It is a blessing for me to experience trials and find myself praying in the midst of them.  Not because it makes me feel super holy, but rather it reassures me that these things I pray are becoming ingrained deeper in me.  They aren’t words that I just mouth but words that are tangible, that are lived realities.

Later in the early hours of the morning, I was reminded to pray for those suffering and I offered my pain up for them.  The next day, I spent most of it sleeping or trying to start drinking different types of liquids, despite my innate desire to refuse anything that could lead, once again, to the pains of that morning.

I didn’t handle this whole illness like a saint, lest you begin to think that is the purpose of this story.  There were definitely moments I was complaining about my aches and wanted to be pampered even if it wasn’t wholly necessary.  It was a comfort, though, to see my faith being tested (slightly–I know the stories of true testing in concentration camps and Roman amphitheaters–this was a minor testing) and it enduring.

May you also realize that the Trinity is laboring in love for you—even when all seems bleak and pain surrounds you.

Why are you walking the Camino?

“Why are you walking the Camino?”

After hearing someone’s name and country of origin, this is the next general question to ask.  Yet it is a very personal question to be asked so early on.  I never quite knew how deep to go or even how to phrase my reasons entirely.  So when people asked I generally told how it worked out for me to come this summer rather than my deeper reasons for walking the Camino.  If the question seemed to be asked too flippantly, then I didn’t want to bare my soul to someone I hardly knew.  I am a melancholic, after all, and the perfect words never quite seemed to find themselves on my tongue at the appropriate moment.

Despite my reservations, some people were remarkably open about their reasons.  One young man I met said that he was walking for redemption.  I never asked him what he meant by that but it sounded deep.  A young woman was looking for her heart.  An older woman said she was walking for forgiveness–to forgive herself or nature…something.  One man was walking out of thanksgiving.  Others were looking forward to a new stage in their lives or hoping to initiate a change.

I walked the Camino for Love.  Naturally, part of me hoped to find “the one” on my walk, implausible though it might be.  What I really wanted, though, was to find a deeper love with Jesus.  While the Camino is traditionally a pilgrimage to a holy site, modern Camino walkers are typically not walking for religious reasons.  They are searching and seeking after something but they don’t fit into neat religious groups.  Perhaps I underestimated my fellow walkers, but I didn’t foresee a very interested response if I said I was walking across Spain so that I could fall deeper in love with the Lord.

While part of me understands the different reasons to walk the Camino, I often found myself thinking that I knew of no other sufficient reason to walk the Camino other than Jesus.  My heels and the balls of my feet developed large, painful blisters that reappeared day after day.  I can think of little else that would motivate me to repeatedly stick a needle into my foot and then to walk seven hours on sore feet.  The ache in my feet was manageable when I knew that I was offering it up for something and that this pain was aiding someone else.  It would have been entirely different to just endure the pain as part of the adventure.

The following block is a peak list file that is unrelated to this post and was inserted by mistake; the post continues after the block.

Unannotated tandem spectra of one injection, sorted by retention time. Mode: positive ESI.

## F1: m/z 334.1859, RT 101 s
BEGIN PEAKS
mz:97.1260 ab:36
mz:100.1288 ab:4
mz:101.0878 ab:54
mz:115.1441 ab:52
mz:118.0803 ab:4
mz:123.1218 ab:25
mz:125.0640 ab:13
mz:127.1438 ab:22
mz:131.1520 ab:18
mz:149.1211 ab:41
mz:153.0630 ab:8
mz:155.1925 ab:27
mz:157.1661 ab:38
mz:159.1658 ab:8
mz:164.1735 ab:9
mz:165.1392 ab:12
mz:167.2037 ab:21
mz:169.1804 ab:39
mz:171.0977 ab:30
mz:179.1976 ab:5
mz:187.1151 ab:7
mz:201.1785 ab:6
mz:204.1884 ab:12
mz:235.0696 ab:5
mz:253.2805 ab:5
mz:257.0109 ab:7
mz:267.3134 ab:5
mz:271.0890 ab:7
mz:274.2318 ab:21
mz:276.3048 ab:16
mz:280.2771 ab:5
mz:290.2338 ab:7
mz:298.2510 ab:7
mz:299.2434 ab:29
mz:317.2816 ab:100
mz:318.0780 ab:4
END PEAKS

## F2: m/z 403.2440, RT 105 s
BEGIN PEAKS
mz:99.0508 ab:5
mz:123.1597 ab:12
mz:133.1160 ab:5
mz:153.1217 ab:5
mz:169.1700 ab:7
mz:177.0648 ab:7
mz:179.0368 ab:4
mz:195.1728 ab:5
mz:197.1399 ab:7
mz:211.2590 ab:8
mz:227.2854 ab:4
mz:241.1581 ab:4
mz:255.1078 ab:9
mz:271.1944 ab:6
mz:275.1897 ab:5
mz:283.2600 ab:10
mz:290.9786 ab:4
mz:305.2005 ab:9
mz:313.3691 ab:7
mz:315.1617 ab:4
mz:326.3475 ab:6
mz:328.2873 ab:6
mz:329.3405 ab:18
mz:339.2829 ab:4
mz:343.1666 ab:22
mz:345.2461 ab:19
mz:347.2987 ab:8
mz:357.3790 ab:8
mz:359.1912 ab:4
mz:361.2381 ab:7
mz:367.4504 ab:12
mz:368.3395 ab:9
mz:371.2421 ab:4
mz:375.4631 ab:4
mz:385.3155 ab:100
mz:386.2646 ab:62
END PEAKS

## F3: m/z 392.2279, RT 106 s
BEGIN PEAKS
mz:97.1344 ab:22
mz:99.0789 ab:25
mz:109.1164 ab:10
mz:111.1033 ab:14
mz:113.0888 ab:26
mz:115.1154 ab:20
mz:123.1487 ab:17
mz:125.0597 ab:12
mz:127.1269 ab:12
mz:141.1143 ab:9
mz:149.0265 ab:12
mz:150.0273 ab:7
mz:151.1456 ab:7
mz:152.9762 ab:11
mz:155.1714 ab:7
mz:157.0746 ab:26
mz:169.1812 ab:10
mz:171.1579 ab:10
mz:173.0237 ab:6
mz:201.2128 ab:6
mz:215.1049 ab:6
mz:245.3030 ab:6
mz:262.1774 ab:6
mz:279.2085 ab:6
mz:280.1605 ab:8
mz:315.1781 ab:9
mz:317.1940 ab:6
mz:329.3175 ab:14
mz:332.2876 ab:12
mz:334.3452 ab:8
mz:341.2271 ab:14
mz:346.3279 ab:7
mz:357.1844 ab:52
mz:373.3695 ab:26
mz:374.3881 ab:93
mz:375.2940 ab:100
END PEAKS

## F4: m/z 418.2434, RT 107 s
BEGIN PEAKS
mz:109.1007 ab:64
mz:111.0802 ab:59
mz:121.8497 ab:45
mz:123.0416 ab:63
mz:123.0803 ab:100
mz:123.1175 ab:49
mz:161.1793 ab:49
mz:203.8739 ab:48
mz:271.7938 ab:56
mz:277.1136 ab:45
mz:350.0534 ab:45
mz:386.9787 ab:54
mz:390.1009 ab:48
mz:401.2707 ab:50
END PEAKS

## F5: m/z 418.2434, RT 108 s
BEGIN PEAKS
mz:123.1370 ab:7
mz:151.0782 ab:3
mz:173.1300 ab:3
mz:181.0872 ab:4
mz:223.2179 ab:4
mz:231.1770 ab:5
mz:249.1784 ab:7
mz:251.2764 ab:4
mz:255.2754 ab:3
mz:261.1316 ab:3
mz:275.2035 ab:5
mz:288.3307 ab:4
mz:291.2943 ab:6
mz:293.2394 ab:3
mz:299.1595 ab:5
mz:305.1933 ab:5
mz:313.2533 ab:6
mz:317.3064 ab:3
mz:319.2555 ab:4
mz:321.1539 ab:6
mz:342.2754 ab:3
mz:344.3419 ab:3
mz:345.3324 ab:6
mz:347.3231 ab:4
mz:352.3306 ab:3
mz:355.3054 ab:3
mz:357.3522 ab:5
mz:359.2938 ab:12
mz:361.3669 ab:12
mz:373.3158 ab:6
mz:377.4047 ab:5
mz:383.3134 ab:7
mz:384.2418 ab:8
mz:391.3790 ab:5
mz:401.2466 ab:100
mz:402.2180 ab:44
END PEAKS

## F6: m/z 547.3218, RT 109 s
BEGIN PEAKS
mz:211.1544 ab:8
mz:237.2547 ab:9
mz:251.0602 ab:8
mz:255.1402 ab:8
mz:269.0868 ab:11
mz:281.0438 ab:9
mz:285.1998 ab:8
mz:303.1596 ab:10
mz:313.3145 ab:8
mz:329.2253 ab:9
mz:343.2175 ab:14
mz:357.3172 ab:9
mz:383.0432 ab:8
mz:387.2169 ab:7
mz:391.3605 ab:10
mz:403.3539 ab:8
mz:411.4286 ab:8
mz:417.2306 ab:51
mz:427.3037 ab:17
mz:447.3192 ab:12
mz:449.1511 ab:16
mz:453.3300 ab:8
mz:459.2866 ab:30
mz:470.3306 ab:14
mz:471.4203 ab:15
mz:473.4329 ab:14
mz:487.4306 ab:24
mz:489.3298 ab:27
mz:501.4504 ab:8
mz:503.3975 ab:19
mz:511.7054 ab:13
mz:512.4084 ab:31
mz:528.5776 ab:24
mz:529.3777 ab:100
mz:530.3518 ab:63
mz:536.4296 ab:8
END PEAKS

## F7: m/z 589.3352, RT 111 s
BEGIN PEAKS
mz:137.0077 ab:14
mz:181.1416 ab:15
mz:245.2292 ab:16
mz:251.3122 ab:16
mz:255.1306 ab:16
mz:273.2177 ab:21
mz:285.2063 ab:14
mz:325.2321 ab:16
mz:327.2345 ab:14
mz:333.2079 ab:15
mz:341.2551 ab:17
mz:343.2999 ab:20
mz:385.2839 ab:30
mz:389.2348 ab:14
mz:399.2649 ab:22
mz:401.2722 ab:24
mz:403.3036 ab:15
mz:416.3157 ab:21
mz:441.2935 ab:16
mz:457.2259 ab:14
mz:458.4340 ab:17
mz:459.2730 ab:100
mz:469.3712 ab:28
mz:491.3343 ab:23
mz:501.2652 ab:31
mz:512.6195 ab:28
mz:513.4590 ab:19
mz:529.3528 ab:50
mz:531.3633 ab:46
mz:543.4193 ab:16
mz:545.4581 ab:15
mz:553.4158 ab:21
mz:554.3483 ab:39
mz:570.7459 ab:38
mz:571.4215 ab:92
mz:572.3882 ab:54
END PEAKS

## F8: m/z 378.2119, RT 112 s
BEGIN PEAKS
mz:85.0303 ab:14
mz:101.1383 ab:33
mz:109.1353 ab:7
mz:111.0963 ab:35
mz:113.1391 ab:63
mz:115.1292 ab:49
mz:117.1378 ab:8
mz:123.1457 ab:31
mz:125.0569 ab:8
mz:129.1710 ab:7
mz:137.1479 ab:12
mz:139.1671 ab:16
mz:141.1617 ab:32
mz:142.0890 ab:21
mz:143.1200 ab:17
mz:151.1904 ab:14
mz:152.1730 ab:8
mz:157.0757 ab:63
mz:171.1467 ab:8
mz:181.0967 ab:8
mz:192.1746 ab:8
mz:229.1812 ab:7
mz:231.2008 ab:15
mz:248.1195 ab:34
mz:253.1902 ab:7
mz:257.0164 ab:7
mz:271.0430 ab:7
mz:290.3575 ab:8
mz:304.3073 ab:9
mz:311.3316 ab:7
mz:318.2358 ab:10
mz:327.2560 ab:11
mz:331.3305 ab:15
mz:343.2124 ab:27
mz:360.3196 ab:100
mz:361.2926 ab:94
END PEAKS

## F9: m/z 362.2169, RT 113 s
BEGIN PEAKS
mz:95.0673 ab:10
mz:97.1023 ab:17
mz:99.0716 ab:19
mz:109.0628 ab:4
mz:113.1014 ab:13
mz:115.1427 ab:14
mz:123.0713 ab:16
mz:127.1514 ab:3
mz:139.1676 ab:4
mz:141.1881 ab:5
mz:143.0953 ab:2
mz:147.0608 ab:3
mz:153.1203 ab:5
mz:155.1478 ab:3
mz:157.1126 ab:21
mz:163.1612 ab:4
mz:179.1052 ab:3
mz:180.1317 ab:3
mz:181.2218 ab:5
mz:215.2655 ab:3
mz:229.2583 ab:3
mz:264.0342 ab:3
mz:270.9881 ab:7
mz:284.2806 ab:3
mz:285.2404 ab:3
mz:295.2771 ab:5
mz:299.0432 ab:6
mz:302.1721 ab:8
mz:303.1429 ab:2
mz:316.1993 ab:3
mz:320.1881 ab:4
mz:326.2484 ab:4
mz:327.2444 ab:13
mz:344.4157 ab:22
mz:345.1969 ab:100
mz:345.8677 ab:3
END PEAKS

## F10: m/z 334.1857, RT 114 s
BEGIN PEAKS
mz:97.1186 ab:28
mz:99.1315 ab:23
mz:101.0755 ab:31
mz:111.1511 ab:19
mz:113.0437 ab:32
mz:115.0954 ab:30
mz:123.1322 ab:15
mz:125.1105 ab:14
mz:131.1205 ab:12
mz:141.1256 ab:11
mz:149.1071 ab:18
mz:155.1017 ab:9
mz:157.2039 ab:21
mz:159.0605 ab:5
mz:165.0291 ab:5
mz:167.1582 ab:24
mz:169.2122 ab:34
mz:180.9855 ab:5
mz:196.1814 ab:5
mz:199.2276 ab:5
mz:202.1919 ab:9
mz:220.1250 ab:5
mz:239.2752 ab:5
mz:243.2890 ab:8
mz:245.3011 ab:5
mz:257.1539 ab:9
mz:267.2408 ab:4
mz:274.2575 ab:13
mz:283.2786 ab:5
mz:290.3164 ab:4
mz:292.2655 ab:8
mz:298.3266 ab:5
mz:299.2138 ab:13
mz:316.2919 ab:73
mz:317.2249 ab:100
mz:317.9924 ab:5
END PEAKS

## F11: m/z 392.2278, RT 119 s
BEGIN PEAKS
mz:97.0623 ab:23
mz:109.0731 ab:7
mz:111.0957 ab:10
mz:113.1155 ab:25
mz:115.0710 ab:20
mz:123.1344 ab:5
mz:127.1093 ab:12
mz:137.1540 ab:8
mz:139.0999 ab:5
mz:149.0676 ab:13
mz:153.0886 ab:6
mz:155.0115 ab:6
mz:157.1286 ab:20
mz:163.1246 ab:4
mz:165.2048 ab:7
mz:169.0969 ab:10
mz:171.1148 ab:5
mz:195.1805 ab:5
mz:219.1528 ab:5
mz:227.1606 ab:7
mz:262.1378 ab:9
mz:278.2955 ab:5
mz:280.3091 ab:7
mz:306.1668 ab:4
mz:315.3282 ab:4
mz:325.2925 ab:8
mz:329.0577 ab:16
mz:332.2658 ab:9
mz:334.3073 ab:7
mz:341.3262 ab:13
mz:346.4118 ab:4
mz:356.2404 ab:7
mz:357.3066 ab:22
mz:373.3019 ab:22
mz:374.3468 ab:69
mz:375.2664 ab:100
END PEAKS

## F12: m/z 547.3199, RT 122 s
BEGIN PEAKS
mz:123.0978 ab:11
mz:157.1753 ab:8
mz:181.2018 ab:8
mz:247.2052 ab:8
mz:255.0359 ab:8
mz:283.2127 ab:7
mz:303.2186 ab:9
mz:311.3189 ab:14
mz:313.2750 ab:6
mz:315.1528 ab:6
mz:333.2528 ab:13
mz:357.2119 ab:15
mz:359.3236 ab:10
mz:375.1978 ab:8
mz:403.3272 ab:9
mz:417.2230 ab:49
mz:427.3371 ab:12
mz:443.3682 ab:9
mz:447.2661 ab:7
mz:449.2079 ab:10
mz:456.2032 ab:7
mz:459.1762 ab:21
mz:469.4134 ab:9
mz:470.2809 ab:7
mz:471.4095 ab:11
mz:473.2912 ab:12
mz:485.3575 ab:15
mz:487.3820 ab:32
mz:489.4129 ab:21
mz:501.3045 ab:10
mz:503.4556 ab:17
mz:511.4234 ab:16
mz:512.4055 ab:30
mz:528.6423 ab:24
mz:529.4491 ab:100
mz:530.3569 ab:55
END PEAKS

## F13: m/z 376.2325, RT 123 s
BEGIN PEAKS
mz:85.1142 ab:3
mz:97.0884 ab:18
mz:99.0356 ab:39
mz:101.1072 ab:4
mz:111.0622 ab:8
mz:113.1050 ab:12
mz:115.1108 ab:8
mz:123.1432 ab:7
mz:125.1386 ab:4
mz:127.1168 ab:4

Why did I walk the Camino?  I walked it for Love.  I walked it because in prayer Jesus tenderly calls me “My Heart” and I wanted to fall deeper in love with that Sacred and Eucharistic Heart.  I walked it for a time of peace and solitude.  I walked for Jesus.

The Providential God

The only thing certain about life is that it is uncertain. 

That isn’t deep or profound.  But it is true.  Yesterday I found out that a young woman I went to college with lost her husband of 5 months.  It made my heart ache even though we never talked much.  I was surprised the effect it had on me.  That evening and this morning I found myself thinking a lot about her and how hard it must be. 

Yet it made me worry for myself.  Too often I trick myself into thinking that my complete happiness will come when I am engaged, or finally married, or starting a family.  Everything is transient, though, and it can all be taken away in a moment.  My heart began to feel restricted and desired to be closed off.  I began to desire that I would never be in a situation where so much could be lost.  So quickly I was being tricked into thinking that to be closed off was a better option than suffering at the hands of love or for the sake of love.

I imagined what she was feeling and I knew I never wanted to feel that.  I didn’t ask the age-old question, “God, why do bad things happen to good people?  Why did this tragedy happen?”  I didn’t ask that question because I didn’t wonder it.  The question I asked instead was “What can I cling to, Lord?  How could I endure losing that which I hold closest to my heart?”  In honesty, I was thinking that having God alone wasn’t enough for me.  I wanted more than the assurance that God would always be with me.  Instead I wanted promises that specific people would always be in my life, that certain things would never happen to me, and that parts of my heart would be left unbroken. 

I know that God alone is enough.  That He provides the graces for every heartache.  Yet in all honesty, I do not live as though He is enough.  I do not cling to Him now as though He is all that is certain.  I cling to other superficial things or to things, good as they are, that cannot fulfill me.